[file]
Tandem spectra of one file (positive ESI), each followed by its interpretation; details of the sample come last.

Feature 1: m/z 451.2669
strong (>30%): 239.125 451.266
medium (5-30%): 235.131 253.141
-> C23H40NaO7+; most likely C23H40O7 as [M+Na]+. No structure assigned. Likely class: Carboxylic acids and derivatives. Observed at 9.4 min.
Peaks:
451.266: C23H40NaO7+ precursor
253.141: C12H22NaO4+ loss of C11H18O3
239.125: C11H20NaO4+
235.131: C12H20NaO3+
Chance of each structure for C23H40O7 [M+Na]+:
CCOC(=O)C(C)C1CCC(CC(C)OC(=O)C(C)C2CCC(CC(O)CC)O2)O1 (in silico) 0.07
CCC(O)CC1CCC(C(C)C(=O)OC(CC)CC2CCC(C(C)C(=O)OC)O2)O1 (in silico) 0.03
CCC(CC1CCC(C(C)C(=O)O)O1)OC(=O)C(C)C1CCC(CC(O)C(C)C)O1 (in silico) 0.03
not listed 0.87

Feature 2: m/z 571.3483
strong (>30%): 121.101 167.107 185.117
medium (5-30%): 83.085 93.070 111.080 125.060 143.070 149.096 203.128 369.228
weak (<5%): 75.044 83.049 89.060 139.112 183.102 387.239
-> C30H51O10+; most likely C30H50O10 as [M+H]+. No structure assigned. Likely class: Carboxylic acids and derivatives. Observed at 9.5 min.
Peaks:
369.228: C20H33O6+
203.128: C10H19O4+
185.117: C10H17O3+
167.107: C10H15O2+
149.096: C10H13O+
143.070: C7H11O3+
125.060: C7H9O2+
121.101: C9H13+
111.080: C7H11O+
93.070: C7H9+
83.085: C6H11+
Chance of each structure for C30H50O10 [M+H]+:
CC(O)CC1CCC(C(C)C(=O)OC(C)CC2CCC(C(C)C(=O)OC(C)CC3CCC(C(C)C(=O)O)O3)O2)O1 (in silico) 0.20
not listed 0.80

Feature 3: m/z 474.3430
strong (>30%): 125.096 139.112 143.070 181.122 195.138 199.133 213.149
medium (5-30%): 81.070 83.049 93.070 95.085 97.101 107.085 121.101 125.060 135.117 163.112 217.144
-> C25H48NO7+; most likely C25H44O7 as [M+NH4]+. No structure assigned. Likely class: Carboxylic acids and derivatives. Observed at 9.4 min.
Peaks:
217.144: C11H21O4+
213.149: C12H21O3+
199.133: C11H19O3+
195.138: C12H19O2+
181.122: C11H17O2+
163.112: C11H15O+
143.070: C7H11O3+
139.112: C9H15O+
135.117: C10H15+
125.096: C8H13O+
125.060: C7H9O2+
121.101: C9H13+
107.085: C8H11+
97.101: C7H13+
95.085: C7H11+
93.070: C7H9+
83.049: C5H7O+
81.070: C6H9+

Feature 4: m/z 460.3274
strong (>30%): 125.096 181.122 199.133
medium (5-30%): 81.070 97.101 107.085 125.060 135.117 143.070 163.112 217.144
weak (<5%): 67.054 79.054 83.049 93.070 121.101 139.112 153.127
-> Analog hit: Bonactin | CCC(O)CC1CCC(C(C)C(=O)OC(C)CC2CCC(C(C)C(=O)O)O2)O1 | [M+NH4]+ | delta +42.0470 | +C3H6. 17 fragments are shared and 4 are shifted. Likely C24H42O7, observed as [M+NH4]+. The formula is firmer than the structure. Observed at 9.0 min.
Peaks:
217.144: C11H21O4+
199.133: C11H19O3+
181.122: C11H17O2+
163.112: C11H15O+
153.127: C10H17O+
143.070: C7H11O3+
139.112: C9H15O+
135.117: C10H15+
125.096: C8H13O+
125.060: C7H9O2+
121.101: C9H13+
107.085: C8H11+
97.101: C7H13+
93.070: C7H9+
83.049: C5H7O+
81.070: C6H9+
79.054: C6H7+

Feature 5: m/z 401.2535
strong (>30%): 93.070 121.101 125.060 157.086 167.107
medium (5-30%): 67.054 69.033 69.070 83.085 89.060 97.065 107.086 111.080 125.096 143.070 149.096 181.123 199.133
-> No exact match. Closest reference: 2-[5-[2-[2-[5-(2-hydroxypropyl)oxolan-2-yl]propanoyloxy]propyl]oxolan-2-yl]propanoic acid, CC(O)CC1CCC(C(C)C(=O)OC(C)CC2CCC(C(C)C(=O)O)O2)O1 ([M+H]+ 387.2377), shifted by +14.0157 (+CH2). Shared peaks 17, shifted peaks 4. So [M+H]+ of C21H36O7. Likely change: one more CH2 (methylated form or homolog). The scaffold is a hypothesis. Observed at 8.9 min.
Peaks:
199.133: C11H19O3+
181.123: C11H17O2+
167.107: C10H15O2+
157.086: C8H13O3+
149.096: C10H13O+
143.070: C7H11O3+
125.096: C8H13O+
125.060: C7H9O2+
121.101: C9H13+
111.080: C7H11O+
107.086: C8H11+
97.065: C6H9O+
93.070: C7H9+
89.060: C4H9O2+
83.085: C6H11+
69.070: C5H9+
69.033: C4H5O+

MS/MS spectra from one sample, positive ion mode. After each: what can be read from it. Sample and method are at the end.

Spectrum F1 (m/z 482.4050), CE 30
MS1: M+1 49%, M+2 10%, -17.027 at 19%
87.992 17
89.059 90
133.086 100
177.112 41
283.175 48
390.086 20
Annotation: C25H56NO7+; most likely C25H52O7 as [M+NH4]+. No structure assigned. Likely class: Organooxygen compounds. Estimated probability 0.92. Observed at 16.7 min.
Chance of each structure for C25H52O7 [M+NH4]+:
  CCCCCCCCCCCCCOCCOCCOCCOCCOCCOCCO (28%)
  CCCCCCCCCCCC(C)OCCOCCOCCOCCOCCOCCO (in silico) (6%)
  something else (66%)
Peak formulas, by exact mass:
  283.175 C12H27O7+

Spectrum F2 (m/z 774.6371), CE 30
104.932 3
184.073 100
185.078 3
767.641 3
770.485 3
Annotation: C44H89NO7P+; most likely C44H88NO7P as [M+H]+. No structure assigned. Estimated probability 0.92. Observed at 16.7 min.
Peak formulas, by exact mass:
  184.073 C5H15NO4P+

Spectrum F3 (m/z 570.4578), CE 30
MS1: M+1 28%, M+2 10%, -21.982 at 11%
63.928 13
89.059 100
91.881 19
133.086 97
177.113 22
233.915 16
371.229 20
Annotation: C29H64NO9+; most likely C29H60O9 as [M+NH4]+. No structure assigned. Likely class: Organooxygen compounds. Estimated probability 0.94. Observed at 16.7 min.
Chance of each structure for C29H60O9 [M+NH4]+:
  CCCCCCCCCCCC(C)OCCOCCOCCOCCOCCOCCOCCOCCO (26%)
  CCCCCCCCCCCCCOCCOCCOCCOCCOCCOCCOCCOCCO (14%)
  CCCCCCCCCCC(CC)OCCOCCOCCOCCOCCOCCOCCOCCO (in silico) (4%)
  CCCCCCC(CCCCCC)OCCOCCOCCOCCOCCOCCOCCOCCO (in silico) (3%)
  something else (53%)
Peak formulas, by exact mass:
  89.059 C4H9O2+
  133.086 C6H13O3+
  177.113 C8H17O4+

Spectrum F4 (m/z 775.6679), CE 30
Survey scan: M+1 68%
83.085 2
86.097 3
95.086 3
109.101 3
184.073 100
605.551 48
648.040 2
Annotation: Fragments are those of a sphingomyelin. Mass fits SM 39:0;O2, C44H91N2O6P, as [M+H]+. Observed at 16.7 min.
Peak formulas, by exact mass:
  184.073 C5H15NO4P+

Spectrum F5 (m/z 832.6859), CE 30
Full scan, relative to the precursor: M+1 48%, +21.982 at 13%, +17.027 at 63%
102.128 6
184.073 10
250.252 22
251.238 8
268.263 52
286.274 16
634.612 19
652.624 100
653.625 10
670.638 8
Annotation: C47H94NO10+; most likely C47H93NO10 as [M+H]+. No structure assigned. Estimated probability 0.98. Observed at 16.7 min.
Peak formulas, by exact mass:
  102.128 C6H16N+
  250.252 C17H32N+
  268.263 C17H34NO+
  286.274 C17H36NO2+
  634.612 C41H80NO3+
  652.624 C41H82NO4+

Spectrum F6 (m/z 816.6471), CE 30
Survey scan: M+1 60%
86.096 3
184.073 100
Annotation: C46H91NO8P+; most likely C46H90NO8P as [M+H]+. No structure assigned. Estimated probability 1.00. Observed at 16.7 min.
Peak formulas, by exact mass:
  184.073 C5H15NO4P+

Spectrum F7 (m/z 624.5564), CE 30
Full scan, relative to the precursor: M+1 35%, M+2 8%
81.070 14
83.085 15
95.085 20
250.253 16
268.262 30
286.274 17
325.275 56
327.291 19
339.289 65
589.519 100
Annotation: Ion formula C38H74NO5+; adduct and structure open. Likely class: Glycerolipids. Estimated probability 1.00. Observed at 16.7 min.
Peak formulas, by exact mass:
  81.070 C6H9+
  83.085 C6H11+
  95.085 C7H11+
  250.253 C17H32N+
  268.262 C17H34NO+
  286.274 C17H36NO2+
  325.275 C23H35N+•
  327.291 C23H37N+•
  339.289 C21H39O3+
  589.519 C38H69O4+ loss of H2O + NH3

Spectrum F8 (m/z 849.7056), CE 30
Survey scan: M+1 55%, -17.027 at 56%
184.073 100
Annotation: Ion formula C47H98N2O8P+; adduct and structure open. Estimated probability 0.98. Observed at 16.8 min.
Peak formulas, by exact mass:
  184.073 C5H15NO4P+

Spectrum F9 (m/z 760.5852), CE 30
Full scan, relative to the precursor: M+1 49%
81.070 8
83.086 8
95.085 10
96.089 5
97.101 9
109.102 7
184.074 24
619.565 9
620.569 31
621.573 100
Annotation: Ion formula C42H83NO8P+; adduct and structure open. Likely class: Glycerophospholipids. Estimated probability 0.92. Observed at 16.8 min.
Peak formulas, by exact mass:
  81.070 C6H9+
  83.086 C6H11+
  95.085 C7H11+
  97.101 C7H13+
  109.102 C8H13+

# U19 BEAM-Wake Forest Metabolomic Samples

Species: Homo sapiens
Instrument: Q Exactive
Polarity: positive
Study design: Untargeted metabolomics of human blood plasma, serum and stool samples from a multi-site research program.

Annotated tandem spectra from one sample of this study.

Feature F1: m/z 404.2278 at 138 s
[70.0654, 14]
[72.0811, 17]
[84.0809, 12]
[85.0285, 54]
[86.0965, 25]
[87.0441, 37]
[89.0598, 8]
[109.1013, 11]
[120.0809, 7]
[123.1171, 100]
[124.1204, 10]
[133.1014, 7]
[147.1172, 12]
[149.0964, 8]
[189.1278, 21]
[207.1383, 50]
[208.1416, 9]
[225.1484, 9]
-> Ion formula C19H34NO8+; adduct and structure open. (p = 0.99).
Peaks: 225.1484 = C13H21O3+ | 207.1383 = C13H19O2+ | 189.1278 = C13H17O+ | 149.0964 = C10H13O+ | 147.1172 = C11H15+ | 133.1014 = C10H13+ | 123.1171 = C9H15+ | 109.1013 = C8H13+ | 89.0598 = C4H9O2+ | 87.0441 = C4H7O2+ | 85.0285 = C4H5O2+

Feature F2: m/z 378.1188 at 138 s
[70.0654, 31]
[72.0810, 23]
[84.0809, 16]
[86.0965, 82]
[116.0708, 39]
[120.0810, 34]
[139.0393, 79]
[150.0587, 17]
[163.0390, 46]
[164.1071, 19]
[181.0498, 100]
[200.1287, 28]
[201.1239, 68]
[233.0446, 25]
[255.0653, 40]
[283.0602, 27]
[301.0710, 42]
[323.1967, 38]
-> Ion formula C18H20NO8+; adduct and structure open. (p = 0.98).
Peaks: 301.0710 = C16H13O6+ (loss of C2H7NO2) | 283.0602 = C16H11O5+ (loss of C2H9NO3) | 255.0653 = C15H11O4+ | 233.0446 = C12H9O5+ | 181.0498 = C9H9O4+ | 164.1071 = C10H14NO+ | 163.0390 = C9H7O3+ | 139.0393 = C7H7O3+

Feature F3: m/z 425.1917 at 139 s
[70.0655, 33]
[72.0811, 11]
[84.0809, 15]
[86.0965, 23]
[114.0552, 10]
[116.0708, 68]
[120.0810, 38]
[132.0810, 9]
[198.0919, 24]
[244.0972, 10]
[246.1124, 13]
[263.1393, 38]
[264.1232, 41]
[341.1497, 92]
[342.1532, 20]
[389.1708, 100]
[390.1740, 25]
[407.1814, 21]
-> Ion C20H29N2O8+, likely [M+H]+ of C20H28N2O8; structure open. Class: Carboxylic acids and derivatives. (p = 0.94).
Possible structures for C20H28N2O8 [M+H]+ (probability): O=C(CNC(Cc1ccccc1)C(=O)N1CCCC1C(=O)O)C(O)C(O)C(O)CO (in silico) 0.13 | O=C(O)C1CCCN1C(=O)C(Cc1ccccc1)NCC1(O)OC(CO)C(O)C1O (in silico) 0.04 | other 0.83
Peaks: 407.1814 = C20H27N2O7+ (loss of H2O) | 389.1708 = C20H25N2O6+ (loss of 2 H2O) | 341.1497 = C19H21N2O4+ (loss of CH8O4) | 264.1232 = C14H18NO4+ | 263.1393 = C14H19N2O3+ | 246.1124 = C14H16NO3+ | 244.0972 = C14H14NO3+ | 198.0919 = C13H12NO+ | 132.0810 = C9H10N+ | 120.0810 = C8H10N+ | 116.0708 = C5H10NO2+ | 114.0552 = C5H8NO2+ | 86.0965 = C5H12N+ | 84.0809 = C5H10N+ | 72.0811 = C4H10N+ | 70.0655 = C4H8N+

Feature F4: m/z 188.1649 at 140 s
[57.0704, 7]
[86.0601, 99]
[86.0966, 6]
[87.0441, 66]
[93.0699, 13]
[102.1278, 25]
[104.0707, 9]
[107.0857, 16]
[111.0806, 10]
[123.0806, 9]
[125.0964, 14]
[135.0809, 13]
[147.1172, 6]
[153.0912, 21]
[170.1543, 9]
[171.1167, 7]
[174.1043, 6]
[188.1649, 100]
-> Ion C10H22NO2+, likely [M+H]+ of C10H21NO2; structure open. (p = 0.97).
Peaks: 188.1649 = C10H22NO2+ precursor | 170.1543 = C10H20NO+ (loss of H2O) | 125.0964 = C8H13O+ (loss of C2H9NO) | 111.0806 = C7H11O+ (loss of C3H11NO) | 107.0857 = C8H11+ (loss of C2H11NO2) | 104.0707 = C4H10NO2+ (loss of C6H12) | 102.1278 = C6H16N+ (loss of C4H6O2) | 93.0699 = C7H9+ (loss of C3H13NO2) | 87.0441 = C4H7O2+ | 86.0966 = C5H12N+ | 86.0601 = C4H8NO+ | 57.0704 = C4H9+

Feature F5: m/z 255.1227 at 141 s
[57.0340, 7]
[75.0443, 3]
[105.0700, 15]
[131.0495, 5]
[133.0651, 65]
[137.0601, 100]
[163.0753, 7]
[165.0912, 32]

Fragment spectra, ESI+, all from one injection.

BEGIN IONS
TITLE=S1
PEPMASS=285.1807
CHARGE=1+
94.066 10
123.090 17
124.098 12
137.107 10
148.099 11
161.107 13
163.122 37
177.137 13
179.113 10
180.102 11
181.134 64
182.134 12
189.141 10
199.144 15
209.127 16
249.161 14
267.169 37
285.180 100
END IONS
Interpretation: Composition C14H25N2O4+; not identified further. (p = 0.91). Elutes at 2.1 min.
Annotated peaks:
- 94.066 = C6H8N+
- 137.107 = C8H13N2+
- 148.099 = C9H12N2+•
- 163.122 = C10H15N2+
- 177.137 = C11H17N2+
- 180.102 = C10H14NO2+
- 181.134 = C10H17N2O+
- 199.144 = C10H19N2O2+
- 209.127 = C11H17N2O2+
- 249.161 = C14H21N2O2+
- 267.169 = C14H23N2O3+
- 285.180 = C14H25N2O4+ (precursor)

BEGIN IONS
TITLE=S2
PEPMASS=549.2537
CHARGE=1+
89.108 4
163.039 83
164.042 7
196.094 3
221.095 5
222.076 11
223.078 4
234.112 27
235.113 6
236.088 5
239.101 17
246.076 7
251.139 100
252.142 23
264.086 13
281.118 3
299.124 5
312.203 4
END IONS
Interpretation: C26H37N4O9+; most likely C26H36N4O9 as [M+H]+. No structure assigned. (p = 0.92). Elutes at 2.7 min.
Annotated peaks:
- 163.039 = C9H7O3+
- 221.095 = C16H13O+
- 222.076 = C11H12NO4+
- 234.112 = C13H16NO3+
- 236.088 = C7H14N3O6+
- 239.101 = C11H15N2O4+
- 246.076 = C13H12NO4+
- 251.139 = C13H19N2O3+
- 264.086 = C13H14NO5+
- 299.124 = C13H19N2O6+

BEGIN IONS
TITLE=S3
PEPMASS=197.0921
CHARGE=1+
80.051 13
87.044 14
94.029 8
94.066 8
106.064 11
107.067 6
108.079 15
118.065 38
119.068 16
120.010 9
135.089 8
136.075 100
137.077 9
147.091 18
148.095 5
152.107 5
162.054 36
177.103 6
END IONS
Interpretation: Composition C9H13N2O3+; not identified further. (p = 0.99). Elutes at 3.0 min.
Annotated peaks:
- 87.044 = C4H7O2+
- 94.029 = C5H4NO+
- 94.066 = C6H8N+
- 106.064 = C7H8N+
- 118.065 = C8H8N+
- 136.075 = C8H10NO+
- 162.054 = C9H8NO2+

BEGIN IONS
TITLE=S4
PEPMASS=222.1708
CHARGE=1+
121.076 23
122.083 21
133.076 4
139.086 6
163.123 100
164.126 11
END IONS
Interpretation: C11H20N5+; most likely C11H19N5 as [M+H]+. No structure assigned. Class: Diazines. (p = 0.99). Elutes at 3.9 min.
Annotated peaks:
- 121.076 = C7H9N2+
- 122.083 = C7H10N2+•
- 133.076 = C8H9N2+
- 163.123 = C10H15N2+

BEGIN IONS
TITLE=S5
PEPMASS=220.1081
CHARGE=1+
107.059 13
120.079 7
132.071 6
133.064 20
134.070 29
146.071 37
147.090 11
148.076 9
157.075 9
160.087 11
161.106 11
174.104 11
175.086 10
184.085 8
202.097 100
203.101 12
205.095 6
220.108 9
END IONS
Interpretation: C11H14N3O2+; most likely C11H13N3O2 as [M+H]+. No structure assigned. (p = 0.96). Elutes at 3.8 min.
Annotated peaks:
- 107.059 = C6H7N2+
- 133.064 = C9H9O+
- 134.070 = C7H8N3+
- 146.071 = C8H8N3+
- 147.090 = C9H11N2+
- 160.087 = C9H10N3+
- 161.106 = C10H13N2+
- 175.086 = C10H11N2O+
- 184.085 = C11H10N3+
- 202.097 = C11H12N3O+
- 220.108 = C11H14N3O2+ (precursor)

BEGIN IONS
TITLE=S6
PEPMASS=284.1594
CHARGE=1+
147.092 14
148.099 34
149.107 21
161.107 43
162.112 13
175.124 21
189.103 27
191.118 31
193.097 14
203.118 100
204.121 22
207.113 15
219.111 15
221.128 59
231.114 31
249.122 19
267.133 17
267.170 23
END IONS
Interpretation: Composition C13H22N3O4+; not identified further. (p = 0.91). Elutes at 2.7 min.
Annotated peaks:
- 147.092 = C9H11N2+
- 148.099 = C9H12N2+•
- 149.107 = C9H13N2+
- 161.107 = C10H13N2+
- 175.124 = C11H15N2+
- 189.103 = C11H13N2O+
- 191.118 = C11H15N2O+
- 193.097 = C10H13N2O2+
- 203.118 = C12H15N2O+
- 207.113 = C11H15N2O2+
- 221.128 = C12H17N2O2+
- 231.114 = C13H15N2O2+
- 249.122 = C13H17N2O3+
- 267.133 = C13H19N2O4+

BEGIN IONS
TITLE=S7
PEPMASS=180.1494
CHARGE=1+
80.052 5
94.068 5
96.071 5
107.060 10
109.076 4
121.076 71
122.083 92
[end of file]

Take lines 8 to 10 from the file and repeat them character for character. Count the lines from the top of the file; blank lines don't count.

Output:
253.141: C12H22NaO4+ loss of C11H18O3
239.125: C11H20NaO4+
235.131: C12H20NaO3+